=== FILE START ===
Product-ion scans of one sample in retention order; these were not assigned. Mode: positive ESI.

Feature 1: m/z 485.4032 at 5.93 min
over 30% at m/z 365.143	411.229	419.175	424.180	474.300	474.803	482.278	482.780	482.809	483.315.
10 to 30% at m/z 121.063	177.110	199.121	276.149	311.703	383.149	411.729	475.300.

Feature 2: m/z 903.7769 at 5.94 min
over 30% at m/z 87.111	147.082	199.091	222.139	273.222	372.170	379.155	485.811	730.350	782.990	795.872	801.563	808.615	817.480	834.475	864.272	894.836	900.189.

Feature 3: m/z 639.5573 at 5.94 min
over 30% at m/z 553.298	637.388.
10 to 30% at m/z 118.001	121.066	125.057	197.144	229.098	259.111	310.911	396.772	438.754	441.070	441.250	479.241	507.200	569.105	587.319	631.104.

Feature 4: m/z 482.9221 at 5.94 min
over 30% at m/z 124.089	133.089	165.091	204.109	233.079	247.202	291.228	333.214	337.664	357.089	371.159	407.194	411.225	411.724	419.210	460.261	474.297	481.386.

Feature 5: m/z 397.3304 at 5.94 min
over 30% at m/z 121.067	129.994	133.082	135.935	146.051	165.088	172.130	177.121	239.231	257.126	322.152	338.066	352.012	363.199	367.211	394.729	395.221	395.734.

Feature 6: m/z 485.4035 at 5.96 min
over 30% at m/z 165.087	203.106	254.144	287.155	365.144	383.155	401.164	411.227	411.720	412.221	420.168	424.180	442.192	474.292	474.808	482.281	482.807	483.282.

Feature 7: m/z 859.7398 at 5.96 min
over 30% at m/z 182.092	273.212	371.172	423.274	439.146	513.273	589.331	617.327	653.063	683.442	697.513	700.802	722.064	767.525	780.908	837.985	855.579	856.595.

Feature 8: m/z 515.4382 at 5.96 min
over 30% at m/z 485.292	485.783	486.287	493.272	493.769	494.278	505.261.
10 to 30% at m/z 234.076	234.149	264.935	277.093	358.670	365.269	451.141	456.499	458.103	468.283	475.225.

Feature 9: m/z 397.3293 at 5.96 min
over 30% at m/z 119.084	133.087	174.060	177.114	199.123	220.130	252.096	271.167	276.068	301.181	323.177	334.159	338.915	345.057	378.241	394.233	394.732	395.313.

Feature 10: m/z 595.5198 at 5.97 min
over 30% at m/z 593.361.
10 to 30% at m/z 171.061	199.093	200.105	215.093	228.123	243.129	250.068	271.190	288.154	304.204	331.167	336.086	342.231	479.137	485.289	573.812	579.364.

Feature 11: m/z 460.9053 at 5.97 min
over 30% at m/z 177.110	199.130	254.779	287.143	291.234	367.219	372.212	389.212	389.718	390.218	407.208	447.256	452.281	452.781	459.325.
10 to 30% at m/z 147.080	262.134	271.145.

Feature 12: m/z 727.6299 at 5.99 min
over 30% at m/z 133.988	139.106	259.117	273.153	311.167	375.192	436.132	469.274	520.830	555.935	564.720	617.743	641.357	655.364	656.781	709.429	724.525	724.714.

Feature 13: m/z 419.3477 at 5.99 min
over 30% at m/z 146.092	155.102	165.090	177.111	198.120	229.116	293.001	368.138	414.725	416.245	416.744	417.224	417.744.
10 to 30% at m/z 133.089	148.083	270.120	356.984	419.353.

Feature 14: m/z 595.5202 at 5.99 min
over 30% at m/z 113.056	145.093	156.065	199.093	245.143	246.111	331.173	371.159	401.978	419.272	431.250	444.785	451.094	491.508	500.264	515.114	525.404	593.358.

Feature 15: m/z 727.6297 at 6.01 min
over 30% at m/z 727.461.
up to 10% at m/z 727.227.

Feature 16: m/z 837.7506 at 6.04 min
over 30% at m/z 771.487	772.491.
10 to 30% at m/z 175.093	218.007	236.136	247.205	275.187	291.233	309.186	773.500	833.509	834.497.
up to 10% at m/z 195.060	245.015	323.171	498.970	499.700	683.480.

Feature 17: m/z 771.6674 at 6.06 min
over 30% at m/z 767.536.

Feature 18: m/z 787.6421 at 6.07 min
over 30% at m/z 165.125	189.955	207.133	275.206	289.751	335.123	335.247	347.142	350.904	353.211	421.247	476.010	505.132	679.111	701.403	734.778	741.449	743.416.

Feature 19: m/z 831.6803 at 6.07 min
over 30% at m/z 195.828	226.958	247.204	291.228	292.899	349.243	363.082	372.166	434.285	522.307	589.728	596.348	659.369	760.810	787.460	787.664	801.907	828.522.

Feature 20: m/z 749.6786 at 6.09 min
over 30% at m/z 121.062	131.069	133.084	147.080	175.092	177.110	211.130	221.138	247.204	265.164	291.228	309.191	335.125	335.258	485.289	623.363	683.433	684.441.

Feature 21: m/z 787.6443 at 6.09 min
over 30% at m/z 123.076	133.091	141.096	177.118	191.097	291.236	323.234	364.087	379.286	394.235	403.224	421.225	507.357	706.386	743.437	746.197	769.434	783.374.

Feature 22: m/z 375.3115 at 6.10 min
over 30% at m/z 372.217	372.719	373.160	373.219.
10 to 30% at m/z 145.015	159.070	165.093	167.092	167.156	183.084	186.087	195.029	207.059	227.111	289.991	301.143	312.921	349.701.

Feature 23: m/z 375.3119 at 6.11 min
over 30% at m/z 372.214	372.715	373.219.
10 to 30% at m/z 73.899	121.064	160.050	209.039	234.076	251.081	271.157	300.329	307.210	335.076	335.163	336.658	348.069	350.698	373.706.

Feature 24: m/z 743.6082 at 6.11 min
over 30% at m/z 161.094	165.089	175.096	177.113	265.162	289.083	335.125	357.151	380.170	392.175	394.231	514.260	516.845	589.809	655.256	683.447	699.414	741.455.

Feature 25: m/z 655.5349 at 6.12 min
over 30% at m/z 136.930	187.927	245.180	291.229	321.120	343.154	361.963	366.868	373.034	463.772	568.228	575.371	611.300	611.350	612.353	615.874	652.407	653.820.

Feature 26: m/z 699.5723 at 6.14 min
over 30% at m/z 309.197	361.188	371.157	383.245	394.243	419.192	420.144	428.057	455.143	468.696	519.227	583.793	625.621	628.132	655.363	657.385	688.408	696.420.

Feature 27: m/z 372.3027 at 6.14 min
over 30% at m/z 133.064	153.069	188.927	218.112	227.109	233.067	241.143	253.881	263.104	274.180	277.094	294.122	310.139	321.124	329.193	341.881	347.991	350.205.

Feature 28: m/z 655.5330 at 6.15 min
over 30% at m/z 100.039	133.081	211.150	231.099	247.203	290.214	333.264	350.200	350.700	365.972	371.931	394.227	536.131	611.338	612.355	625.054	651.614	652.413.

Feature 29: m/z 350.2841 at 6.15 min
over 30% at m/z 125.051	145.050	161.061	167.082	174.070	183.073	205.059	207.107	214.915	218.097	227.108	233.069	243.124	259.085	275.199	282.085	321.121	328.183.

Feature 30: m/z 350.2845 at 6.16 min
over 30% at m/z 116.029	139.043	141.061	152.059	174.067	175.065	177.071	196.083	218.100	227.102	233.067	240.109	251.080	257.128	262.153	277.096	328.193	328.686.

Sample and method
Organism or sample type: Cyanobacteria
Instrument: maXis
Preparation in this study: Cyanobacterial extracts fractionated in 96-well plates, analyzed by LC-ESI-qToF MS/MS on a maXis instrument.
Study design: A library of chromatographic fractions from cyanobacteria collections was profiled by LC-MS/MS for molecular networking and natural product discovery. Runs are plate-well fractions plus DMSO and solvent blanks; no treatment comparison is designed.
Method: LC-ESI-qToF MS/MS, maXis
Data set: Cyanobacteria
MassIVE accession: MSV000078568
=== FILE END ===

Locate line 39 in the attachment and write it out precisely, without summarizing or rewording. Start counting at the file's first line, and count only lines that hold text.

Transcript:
Feature 16: m/z 837.7506 at 6.04 min